At the opening of the 2022 SEACAT event, Vice Admiral Karl Thomas, the US Navy’s 7th Commander, said, “SEACAT is about learning how to share information effectively between like-minded partners. Our respective governments have all independently decided that it is also within our national interests to uphold the international norms that govern the maritime domain, which is applied without prejudice for the benefit of every nation."
While only some entities participated in every workshop, most chose the exercises that fit their role in maritime security most accurately. The US Coast Guard, for example, scheduled two days of workshops that included boarding, search, and seizure drills - a key component of their enforcement strategies.
US Commander Tom Ogden said, “This iteration of SEACAT is designed as a scenario requiring participating countries to use all MDA assets available to conduct multilateral intercepts using standard procedures. Training together develops capability and trust among participating countries to cooperate and provide mutual support in response to a crisis or illegal activity in the maritime domain."
Do Maritime Initiatives in Southeast Asia Run the Risk of Regional Militarization?
The Quad Alliance and the Southeast Asia Cooperation Against Terrorism are critical aspects of challenging dark shipping and illicit maritime operations in the Indo-Pacific. However, some analysts say that the recent moves could spark militarization in the region.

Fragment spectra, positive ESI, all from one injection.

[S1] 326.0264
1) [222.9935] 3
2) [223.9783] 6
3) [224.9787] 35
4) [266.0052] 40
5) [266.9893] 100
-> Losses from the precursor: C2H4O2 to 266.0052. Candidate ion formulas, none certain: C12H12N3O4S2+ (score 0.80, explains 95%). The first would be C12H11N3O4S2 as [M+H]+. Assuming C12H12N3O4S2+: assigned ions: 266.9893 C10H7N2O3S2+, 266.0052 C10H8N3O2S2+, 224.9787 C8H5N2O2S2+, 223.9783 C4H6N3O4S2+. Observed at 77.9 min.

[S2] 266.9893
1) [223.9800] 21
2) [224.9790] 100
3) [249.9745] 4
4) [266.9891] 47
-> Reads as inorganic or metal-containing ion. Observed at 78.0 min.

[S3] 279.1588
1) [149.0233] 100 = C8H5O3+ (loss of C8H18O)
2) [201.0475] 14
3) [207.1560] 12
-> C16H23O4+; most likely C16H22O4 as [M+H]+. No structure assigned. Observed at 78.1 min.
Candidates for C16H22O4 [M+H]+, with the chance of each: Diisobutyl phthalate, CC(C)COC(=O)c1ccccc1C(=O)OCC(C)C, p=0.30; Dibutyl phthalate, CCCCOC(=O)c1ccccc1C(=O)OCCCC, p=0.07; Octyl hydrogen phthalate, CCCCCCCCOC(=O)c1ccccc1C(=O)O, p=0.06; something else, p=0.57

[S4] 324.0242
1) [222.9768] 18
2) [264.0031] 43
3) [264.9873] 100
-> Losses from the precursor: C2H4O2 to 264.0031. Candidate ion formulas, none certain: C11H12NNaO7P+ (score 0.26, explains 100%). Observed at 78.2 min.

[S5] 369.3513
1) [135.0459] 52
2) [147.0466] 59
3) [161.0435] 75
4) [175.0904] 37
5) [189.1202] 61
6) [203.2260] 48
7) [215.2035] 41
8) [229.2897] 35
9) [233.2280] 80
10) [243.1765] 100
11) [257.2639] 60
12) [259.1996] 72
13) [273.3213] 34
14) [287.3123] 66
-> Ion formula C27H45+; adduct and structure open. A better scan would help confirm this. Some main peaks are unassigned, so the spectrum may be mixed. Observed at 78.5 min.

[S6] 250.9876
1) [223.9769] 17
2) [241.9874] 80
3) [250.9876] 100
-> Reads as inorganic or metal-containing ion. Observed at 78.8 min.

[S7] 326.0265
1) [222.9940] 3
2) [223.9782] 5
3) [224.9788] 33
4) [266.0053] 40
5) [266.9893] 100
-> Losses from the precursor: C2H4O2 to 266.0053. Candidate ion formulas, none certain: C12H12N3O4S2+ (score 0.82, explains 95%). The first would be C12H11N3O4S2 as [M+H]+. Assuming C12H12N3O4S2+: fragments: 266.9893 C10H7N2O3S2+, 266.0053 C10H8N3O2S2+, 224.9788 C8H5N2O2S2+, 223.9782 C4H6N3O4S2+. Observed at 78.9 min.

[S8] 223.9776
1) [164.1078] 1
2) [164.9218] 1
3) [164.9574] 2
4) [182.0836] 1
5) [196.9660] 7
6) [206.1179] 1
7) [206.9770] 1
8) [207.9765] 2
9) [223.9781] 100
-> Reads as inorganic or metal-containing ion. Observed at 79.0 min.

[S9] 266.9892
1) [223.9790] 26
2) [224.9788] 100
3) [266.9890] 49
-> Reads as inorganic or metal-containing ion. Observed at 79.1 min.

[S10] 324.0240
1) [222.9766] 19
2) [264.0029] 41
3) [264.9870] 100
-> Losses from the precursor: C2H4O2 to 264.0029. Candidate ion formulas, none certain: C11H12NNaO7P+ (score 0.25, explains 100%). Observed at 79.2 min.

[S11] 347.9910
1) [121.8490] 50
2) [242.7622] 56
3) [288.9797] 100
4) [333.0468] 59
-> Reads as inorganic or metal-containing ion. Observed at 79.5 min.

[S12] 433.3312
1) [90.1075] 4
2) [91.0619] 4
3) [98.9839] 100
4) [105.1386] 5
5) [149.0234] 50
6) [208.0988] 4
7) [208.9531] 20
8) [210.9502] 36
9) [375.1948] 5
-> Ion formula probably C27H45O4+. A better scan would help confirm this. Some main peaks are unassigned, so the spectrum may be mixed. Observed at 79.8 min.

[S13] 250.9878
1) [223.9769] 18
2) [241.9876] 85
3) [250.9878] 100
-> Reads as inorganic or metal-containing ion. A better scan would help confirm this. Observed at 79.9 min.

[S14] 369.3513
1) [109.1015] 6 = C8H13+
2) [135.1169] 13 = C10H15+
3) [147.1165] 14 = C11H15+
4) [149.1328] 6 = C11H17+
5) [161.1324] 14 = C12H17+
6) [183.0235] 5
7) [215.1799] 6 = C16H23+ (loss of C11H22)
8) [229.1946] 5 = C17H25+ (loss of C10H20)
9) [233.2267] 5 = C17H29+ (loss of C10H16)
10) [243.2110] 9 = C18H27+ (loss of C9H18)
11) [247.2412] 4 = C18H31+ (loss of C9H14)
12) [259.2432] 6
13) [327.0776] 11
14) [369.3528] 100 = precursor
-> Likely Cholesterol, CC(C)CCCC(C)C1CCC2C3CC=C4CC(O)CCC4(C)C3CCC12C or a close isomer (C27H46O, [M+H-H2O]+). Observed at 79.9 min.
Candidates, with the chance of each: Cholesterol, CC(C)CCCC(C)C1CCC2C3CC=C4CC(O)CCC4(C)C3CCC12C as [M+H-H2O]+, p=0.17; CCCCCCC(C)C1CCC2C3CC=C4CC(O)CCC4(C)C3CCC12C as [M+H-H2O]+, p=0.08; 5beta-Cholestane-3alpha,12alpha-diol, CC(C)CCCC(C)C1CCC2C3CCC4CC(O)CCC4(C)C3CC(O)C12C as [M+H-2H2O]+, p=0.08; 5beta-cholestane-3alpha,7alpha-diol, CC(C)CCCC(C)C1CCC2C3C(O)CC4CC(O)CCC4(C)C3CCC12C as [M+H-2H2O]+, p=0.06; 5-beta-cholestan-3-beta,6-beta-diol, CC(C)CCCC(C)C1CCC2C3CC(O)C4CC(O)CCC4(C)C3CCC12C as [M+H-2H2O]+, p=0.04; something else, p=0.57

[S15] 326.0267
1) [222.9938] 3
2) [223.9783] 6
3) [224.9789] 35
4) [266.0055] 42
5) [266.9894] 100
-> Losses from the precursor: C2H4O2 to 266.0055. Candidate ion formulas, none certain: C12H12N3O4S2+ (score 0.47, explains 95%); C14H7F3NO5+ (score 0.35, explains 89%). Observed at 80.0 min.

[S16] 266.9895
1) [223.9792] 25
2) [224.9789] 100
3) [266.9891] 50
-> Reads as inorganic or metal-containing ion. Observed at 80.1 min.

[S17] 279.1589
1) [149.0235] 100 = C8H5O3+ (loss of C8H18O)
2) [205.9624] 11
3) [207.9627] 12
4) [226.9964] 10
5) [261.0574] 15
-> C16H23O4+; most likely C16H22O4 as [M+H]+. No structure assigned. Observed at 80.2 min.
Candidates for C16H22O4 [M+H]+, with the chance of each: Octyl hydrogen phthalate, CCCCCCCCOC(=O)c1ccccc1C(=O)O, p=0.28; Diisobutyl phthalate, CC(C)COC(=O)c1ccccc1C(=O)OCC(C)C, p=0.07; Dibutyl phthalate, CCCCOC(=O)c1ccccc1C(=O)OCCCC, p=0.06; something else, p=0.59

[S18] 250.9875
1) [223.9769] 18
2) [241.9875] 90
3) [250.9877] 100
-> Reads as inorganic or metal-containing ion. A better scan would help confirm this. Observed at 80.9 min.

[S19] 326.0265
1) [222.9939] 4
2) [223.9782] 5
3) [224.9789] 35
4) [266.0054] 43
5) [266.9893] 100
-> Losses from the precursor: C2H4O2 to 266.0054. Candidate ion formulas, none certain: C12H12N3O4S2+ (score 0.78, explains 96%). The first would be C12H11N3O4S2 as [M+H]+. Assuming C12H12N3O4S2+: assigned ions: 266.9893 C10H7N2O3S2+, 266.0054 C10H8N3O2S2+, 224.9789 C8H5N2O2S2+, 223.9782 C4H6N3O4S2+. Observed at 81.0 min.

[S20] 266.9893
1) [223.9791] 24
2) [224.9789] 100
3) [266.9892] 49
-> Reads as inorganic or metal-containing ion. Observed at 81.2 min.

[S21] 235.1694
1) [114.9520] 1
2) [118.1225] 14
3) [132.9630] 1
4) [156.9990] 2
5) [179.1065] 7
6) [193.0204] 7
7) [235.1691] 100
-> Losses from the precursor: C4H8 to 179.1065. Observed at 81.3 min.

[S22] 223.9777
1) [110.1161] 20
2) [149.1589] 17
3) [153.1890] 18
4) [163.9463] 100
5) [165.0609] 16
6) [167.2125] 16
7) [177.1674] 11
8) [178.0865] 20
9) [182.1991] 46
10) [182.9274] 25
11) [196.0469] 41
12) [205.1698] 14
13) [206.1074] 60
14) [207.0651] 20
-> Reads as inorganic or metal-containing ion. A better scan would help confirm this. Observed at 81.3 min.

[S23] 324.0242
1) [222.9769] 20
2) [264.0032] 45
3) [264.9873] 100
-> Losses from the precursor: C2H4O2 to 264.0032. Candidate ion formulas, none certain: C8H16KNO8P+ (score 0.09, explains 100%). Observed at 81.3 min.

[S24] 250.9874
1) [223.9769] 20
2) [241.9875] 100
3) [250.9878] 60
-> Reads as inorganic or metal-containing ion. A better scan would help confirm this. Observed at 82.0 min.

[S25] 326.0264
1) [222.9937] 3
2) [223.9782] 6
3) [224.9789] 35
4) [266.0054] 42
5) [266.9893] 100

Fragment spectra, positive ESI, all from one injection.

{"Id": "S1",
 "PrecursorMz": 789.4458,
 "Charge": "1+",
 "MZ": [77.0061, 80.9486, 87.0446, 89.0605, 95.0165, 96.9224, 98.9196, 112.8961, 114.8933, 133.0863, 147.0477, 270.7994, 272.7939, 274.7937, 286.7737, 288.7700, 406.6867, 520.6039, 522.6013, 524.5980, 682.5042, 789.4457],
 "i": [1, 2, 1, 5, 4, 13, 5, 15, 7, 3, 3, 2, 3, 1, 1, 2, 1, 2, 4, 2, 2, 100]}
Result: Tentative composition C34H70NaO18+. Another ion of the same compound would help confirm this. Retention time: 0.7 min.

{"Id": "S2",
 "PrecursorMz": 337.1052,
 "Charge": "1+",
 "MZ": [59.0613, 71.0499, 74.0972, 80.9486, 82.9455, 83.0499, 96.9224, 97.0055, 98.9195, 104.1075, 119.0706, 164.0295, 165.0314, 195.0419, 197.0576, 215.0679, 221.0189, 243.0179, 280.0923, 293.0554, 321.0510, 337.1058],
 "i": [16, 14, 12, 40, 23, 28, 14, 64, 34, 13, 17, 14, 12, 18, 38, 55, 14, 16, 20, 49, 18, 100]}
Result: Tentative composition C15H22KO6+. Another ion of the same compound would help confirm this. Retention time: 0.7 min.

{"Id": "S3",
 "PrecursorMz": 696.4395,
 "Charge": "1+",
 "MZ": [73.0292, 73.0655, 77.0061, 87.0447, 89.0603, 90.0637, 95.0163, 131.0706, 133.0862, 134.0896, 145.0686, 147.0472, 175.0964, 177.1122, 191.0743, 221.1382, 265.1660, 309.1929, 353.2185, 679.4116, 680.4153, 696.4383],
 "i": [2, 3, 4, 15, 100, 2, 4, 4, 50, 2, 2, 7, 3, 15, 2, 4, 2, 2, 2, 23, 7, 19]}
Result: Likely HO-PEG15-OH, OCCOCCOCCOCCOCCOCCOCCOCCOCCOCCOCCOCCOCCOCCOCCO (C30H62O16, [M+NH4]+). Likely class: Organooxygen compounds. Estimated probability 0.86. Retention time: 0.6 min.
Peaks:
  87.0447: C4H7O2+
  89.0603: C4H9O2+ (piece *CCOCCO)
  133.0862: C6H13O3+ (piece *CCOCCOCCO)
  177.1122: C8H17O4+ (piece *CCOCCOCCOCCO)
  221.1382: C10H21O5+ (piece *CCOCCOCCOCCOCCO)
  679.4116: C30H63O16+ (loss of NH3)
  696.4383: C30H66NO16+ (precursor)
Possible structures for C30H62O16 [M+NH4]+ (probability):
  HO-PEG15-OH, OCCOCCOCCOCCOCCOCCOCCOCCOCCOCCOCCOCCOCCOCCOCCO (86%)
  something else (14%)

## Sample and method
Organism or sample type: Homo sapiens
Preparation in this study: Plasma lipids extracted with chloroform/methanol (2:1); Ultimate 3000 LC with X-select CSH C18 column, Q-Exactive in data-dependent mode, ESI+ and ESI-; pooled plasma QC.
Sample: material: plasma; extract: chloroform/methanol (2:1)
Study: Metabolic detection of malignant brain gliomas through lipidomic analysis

The Indo-Pacific Partnership for Maritime Domain Awareness (IPMDA) will share commercially available satellite data and monitor national and international waters. The monitoring task force will notify the respective authorities of intrusions, suspicious activity, or unauthorized actions that may fall under the category of IUU fishing, human trafficking, or illicit Ship-to-Ship (STS) transfers of materials like crude oil or natural gas.
When asked about the impact the IPMDA will have in the region, a US White House representative responded, “This initiative will transform the ability of partners in the Pacific Islands, Southeast Asia, and the Indian Ocean region to fully monitor the waters on their shores and, in turn, to uphold a free and open Indo-Pacific.”
Dark shipping will be a primary focus of the Indo-Pacific initiative, integrating three crucial regions into strategic development, including Southeast Asia, the Pacific Islands, and the Indian Ocean region. Satellites will help identify and monitor vessel data such as identification numbers, call signs, locations, travel paths, ports of origin, and destinations - giving a full-picture perspective on how ships circumvent maritime law when carrying out illicit activity at sea.
China is a known player in IUU fishing in the region, and a big part of the initiative will aim to stifle such activity.
According to Major General Dhruv Katoch of the Indian Army, “It is fairly well known that ships conducting illegal shipping are Chinese in their origin. The satellite data will serve to confirm this and improve accuracy and capabilities manifold.”
China currently has disputes with Indonesia, Malaysia, Brunei, Vietnam, the Philippines, and Japan over territory in the region, with Chinese vessels frequently straying into contested areas within the South and East China Seas. Indo-Pacific leaders will keep a close eye on any potential militarization by China in the coming months, but the hopes are that the initiative will do more to benefit the region than it will cause conflict.